Former Lynnwood official critical of city’s reliance on traffic camera revenue

LYNNWOOD — Lynnwood started using traffic-enforcement cameras in 2007 for safety reasons, but that motive now provides “emotional and political cover” to justify an unhealthy reliance on ticket revenue, according to one former city leader.

Jim Smith served on the City Council for 24 years. At his last council meeting in December, he urged the council to phase out enforcement cameras.

“The red-light cameras started with a decent idea when it started, and it was small and controlled, but now it’s become a monster, totally out of control,” he said.

Smith was on the council when Lynnwood’s camera program started five years ago. He supported the cameras because they were sold as safety measures. He later voted against expanding the program, and he eventually became one of the few voices at Lynnwood City Hall against the cameras.

Smith also was one of the first city leaders to admit that Lynnwood’s sagging budget had become dependent on cash from the cameras.

The city of Lynnwood long has been besieged by controversy surrounding its robust traffic-enforcement program. The city uses cameras to ticket people who allegedly roll through red lights and speed in school zones. City Council members must decide by Feb. 13 whether to renew the multi-million dollar camera contract.

City and police officials for years insisted that the program was all about safety, not revenue. Yet crash data and police officer emails showed a different story behind the scenes. Police Chief Steve Jensen in August admitted that without the money from red-light cameras, he likely would have to lay off officers.

Jensen and Lynnwood Mayor Don Gough didn’t return requests to comment for this story.

When the cameras went live, many city leaders didn’t realize how much money could be made, Smith said. It took at least a year before that became evident.

The program raked in about $4 million in 2010.

Meanwhile, the economy ran aground, and the city’s other revenue streams dried up.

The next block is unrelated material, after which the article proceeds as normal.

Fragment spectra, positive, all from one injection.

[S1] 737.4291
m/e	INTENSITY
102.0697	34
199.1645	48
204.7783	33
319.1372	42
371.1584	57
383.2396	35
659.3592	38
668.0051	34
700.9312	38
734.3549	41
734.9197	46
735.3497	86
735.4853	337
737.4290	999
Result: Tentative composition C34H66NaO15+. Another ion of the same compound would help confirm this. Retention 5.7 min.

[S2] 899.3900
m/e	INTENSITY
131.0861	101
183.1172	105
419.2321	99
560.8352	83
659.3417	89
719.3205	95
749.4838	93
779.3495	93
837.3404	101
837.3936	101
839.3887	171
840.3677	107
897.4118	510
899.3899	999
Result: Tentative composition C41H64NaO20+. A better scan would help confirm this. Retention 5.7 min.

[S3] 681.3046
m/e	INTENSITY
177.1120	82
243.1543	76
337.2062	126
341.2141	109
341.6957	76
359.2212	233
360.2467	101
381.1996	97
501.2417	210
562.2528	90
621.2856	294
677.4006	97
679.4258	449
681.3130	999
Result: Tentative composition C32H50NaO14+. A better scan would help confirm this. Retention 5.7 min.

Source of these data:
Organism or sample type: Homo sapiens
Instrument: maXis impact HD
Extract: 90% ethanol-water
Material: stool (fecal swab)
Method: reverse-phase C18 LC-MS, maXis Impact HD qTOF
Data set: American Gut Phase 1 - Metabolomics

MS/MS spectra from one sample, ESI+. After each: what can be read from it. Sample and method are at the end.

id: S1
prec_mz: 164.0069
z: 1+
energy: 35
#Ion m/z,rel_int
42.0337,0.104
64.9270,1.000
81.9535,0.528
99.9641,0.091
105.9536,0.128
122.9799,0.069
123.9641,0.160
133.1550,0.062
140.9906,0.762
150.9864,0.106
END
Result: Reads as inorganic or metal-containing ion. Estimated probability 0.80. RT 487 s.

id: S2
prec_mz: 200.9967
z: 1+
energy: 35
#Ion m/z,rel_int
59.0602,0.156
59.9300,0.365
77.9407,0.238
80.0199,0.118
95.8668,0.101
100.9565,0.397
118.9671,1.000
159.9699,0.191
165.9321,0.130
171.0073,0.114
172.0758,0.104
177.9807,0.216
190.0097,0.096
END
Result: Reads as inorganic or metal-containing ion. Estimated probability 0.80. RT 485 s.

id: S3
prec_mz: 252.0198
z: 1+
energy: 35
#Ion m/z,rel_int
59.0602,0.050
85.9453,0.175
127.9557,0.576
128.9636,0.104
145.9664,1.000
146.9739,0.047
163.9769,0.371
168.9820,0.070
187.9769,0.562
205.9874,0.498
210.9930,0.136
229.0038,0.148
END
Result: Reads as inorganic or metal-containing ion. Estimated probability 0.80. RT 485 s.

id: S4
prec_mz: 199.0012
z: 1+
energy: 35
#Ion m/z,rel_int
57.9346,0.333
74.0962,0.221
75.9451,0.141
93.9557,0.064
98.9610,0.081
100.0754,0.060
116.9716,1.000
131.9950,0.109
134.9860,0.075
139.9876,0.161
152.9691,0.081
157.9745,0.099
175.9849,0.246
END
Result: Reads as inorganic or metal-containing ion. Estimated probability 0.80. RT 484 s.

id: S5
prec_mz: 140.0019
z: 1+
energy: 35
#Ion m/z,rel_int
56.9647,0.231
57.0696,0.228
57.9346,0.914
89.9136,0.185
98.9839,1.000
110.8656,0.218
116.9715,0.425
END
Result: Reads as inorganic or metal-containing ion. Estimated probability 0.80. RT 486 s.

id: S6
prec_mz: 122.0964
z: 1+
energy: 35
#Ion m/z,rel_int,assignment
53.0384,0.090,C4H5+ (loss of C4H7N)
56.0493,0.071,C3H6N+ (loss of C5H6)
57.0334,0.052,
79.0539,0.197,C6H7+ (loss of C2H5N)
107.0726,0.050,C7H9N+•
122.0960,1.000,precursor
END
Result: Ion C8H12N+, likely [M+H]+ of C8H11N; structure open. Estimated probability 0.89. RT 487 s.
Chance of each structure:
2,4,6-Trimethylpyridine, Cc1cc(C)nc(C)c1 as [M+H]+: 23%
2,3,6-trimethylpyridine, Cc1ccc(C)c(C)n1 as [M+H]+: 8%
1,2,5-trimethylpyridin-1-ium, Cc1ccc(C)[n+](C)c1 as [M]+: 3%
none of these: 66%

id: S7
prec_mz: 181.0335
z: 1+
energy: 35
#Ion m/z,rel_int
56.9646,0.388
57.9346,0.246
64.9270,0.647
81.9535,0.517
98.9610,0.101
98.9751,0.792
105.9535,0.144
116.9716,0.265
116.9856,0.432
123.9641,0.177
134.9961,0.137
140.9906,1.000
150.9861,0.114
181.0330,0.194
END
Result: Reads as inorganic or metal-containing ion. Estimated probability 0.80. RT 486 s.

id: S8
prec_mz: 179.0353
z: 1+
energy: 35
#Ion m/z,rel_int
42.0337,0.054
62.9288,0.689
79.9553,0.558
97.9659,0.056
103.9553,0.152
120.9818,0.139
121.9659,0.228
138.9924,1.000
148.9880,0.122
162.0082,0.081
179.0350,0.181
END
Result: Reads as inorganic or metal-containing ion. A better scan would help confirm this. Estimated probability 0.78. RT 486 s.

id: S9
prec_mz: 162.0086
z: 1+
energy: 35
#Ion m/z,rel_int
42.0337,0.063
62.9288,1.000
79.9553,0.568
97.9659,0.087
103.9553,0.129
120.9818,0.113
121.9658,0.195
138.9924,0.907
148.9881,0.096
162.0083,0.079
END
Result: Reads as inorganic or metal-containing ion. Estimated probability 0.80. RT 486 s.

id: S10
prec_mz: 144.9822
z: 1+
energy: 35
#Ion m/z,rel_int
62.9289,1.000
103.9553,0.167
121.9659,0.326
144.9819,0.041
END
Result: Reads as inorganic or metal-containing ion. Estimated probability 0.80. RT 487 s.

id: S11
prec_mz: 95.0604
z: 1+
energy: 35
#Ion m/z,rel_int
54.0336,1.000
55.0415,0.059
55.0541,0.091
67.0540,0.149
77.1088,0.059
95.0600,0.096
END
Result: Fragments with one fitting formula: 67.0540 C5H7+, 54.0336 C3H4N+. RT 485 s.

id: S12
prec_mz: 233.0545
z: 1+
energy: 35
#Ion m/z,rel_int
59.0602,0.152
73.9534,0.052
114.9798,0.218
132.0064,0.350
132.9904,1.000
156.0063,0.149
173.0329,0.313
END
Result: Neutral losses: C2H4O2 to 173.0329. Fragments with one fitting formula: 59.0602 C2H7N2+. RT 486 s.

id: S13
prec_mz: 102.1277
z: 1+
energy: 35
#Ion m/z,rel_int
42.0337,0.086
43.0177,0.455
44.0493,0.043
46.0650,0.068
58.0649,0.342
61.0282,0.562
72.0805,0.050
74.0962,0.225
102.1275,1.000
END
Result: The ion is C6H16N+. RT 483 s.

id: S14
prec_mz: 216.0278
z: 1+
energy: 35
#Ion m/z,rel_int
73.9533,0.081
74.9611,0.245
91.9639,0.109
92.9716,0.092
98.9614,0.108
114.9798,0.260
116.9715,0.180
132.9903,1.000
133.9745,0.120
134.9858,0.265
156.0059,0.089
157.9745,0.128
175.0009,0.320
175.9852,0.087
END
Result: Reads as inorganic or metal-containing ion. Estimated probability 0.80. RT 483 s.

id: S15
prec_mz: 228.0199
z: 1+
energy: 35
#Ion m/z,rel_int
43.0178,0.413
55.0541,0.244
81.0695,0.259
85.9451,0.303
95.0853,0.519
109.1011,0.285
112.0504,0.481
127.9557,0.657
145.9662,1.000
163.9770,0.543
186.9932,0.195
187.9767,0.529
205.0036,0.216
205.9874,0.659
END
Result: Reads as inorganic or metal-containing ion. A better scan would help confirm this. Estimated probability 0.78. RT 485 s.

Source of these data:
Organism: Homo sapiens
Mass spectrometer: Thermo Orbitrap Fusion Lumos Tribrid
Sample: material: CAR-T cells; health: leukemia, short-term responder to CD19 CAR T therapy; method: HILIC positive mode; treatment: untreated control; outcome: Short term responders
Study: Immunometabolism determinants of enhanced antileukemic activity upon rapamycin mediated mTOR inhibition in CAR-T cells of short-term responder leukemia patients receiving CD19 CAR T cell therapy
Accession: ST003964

The city’s dependency on camera cash grew over time, Smith said.

“It’s not how it was supposed to be,” he said. “It was supposed to be totally for the sake of public safety. Now the cameras can’t just be cut off. It’s like a heroin addict; you have to wean them off slowly with other means.”

Initially, Smith thought the program would prevent traffic fatalities.

He says police administrators felt the same way.

“The police didn’t have any incentive for financial reasons,” Smith said. “They had incentive to do this because they thought it was a public safety issue. I really do believe that.”

Though records show that some of the money was used to hire new officers, Smith said most of the revenue from the program has been spent outside of the police and fire departments. In fact, the program has hurt the police budget more than it helped, Smith said, partly because of how much time officers spend reviewing video of alleged violations.

Back in 2007, there was no talk in Lynnwood about what kinds of red-light violations would be ticketed, or how many would be rolling right-hand turns versus potential T-bone crashes, Smith said.

It didn’t come up, most likely because no one asked, he said.

Smith said he’s still not convinced that Lynnwood ever had serious safety concerns in school zones.

“It has not saved one life in the school zones since it’s been enacted — that’s the cold hard truth,” he said.

A recent study by the camera company did show a reduction of speeding violations in school zones outside Meadowdale High School and Lynnwood Elementary. However, a significant percentage of that decrease came after police stopped using the cameras to issue tickets, and collect fines, for violations at times when children weren’t likely to be present.

Lynnwood’s enforcement-camera contract originally was set to expire in November. City council members in the fall voted to postpone a new contract until a lawyer finished investigating the police department’s relationship with American Traffic Solutions, the Arizona-based camera company. The lawyer determined that some of the communications were troubling, but nothing that broke laws or the city’s ethics code.

The temporary contract extension is supposed to expire next month. Council members now are scheduled to discuss Jan. 23 whether to continue the contract. No final action can be taken at that work session, but the documents say the council must resolve the issue by Feb. 13.

The proposed contract extension would continue the camera program into November 2016. It includes an amendment that the city could terminate part or all of the agreement “without cause and for any reason.”

Rikki King: 425-339-3449;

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